General skills

Although the phase 1 to 3 approach remains the gold standard in clinical research, new designs and approaches are increasingly being used. In the Patient Advocacy Session 1 at the congress of EHA in Madrid, Dr Elihu Estey discussed some of the drawbacks of the current clinical trial designs, and compared the on- and off-protocol treatments in patients with a hematological malignancy. In addition, Dr Bernhard Wörmann discussed the current and upcoming versions of the EU Clinical Trials Directive.

Off-protocol treatment in hemato-oncology

Physicians can treat patients ‘off-protocol’ if they believe that this treatment is in the patient’s best interest. “To gain insight in the off-protocol treatment of cancer patients we evaluated 208 patients with acute myeloid leukemia (AML) who were treated on-protocol and 189 AML patients treated off-protocol. Reasons for off-protocol treatment included medical reasons like a poor performance status, insufficient cardiac function or an urgency to be treated off-protocol. In addition, there could be ‘logistical’ reasons such as the patient’s or physician’s preference, or financial reasons. In some cases the reason was unknown. When we determined the relapse-free and overall survival of newly diagnosed patients, the patients treated off-protocol because of medical reasons did worse than patients treated on-protocol or those off-protocol due to logistical reasons. This difference was less clear for patients with relapsed and/or refractory AML. After accounting for known reasons, off-protocol treatment was still associated with poorer outcome, suggesting that physicians adept at recognizing patients who will do poorly. Questions that emerge following these results are, for instance, ‘How does such selection bias affect conclusions from published trials?’ and ‘Is exclusion of patients for medical reasons discrimination?’”, said Dr Elihu Estey (Seattle Cancer Care Alliance, Seattle, USA)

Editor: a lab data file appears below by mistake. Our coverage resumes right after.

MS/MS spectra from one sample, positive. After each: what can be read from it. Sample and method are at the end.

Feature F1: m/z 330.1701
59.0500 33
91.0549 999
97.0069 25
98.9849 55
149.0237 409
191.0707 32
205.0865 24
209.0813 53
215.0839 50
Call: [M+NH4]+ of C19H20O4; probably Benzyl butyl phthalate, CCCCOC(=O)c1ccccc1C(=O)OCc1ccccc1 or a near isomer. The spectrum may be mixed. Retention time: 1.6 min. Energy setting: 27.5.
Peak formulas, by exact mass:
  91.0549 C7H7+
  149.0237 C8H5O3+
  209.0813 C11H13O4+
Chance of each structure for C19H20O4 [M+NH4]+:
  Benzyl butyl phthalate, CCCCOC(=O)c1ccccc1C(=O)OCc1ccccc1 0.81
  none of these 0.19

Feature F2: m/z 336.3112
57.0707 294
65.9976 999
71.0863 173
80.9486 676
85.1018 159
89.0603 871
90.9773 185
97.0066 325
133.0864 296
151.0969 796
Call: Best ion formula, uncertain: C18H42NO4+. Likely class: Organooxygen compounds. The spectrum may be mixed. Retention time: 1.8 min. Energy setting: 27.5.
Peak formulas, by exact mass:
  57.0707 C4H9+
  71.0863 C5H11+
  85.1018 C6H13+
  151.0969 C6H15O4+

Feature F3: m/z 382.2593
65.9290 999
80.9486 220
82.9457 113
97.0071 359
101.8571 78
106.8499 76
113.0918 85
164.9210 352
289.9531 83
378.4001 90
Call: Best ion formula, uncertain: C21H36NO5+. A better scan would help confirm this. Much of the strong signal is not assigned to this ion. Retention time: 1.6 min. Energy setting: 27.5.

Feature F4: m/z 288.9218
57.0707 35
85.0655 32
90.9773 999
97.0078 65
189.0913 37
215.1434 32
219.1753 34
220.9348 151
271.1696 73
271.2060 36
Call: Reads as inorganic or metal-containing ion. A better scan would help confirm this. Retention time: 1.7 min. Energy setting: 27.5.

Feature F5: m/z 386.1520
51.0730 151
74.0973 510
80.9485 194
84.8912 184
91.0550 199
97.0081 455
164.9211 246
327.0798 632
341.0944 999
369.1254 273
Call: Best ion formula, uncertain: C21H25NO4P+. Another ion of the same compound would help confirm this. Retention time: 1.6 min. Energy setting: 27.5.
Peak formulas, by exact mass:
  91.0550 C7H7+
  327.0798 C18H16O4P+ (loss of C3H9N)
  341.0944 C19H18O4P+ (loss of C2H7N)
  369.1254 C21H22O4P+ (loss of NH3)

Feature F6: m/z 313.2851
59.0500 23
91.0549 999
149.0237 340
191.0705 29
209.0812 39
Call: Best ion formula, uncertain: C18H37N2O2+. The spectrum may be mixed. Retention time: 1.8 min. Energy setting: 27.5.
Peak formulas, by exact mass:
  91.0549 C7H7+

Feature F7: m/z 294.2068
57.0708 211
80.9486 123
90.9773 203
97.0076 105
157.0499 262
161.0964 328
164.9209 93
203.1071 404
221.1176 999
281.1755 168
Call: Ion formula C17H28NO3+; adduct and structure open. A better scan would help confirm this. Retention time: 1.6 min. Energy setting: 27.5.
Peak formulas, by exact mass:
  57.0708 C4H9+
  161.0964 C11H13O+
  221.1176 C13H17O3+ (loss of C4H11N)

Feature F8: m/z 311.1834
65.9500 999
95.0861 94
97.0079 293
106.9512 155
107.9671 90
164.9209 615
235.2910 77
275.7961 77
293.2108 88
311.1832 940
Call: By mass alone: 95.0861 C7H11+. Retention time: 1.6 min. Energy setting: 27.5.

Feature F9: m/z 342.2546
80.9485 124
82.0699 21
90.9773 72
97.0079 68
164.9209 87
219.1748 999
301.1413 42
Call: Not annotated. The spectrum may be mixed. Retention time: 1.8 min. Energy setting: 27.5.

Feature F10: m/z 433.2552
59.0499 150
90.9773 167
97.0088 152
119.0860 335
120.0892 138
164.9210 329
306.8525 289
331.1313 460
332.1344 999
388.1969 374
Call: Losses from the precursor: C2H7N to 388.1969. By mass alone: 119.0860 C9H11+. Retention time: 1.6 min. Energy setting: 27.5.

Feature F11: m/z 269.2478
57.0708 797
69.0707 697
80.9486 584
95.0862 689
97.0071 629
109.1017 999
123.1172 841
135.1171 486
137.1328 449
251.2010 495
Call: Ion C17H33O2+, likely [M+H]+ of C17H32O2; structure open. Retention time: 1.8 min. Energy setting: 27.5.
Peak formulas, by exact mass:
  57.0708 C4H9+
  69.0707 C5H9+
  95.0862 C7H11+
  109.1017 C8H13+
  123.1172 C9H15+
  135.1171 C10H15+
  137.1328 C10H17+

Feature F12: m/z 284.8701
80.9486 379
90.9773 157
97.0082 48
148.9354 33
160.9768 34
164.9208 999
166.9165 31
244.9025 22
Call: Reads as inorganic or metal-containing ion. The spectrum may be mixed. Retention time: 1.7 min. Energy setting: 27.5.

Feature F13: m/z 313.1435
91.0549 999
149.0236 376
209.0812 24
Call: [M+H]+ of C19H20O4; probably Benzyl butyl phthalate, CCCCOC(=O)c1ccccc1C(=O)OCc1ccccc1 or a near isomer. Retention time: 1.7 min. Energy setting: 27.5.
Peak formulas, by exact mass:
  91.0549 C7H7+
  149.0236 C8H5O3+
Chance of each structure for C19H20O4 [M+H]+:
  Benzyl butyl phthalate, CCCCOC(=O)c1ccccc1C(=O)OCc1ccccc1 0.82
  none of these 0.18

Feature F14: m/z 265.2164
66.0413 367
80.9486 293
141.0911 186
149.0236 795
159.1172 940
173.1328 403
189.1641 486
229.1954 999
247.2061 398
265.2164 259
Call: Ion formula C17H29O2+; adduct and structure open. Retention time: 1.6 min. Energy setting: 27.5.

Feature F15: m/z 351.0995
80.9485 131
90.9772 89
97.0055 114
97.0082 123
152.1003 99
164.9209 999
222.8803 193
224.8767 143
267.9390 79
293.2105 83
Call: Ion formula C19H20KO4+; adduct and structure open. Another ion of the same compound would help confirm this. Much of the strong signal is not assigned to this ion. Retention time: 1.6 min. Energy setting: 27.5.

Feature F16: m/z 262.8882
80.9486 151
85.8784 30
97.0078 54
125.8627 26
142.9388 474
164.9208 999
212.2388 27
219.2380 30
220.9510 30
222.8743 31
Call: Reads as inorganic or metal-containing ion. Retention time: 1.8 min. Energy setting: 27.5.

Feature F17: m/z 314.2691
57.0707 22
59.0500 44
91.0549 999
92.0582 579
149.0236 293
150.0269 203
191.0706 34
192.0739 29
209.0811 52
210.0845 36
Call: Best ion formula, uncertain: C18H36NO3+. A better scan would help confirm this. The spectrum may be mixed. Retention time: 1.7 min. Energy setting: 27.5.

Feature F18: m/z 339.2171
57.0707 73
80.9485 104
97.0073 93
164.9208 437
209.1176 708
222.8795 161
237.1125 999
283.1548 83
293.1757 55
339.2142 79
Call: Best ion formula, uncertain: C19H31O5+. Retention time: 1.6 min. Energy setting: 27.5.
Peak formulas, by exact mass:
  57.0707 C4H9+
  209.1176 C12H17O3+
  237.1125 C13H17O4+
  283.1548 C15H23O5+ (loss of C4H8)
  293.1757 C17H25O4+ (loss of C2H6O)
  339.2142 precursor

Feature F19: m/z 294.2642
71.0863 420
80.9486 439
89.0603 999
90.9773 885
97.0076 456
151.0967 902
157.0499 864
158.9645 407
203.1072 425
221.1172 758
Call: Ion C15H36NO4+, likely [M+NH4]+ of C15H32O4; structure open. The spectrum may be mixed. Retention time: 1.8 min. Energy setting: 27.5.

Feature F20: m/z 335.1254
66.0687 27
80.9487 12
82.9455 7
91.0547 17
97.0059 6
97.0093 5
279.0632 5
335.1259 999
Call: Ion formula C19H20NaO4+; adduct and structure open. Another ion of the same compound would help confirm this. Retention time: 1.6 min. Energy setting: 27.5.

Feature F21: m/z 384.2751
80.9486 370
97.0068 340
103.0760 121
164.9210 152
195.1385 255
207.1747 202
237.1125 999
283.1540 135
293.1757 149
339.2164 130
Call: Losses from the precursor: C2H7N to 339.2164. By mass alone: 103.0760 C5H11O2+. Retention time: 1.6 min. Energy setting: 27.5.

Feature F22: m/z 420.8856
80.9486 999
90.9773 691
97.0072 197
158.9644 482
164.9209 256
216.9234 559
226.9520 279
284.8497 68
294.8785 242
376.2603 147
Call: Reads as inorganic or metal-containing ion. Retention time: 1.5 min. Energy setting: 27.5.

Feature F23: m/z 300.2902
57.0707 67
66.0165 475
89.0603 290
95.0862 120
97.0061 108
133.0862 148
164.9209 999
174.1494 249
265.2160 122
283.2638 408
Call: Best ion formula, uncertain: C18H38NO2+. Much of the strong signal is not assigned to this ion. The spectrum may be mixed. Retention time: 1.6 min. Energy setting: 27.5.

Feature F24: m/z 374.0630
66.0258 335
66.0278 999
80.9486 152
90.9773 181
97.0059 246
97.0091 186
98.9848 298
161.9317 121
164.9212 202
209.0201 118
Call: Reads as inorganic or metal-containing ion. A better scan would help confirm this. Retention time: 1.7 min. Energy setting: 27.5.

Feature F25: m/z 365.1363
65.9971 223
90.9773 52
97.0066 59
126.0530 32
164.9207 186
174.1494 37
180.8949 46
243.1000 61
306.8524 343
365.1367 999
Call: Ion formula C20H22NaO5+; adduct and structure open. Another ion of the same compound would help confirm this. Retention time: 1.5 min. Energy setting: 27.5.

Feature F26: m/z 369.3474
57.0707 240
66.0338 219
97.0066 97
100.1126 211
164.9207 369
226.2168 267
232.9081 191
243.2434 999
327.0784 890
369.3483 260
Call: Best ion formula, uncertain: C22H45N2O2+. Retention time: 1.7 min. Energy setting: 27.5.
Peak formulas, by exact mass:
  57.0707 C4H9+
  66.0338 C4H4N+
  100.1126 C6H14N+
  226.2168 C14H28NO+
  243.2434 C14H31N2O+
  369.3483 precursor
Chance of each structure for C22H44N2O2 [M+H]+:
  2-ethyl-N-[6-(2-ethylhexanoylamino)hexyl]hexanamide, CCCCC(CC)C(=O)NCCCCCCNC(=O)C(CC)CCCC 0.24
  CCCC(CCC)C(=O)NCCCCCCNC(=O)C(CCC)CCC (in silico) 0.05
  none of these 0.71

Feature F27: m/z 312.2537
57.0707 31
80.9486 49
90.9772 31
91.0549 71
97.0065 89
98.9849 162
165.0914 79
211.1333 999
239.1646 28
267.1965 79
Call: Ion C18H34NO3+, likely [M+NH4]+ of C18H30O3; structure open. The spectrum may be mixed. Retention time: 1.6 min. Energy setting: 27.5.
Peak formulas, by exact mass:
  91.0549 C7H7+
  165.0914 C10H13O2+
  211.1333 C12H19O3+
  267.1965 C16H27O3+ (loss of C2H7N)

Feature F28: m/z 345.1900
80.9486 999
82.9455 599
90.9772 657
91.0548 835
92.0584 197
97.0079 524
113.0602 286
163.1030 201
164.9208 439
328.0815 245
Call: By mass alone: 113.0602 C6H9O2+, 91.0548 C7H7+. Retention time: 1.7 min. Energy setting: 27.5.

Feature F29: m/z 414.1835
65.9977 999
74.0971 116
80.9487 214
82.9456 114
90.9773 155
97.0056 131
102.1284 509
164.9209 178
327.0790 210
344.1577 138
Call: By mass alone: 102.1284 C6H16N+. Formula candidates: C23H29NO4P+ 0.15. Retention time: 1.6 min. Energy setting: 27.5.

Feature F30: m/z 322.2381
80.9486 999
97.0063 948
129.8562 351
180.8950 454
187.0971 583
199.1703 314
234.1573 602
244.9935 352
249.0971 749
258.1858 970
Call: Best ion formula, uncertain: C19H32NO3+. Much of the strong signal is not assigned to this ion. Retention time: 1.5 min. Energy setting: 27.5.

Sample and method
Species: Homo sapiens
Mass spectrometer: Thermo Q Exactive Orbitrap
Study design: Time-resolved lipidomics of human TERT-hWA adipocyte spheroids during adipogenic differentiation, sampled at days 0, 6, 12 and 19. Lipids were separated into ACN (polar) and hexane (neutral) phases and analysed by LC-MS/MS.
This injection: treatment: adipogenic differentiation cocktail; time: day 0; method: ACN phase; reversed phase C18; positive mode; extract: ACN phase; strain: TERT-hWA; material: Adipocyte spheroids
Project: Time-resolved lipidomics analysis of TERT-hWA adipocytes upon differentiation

In the second part of his presentation Estey discussed some of the drawbacks of the current clinical trial designs and briefly touched upon alternative designs. Estey: “The phase 1 to 3 approach ignores clinical reality because it focusses on only one outcome while patients are interested in several. Furthermore, it generally ignores the heterogeneity of the disease examined, delays comparison in a randomized trial and is insufficiently adaptive. Finally, phase 1 to 3 trials take too long to complete because the targeted improvement is too low.”


New Clinical Trials Directive for better regulation and harmonization

The primary goals of the EU Clinical Trials Directive issued in 2001 were to standardize the regulation and quality of clinical trials, ensure patient safety, and harmonize and simplify administrative procedures. “However, in fact it rather increased the administrative burden and costs of staff and insurances. As a result, the number of clinical trials decreased dramatically in most EU-countries. These results led to a new initiative initiated in 2014. One of the key changes in this initiative is the incorporation of a new electronic portal for submission, assessment and communication. Furthermore, the new directive is characterized by a uniform approval procedure, a rigid time schedule with short deadlines, only one approval document and specific requirements for minimal intervention studies. The new regulation is anticipated to become applicable in October 2018”, said Dr Bernhard Wörmann (German Society of Hematology and Oncology, Berlin, Germany).

Approval of new agents does not automatically lead to market access. Furthermore, market access varies greatly between countries, including those of the EU. Wörmann: “For instance, while in the USA and UK most drugs do access the market upon approval, most approved drugs do not enter the markets of, for instance, Turkey and India. This is mainly due to the incorporation of a risk benefit assessment, which varies among countries. For instance, in Germany this assessment is generally fast but often concludes that about 60% of the newly approved drugs has no additional benefit, resulting in denial of market access. This is predominantly caused by a discrepancy between the approval criteria used by the EMA versus those applied by the EU-member states.”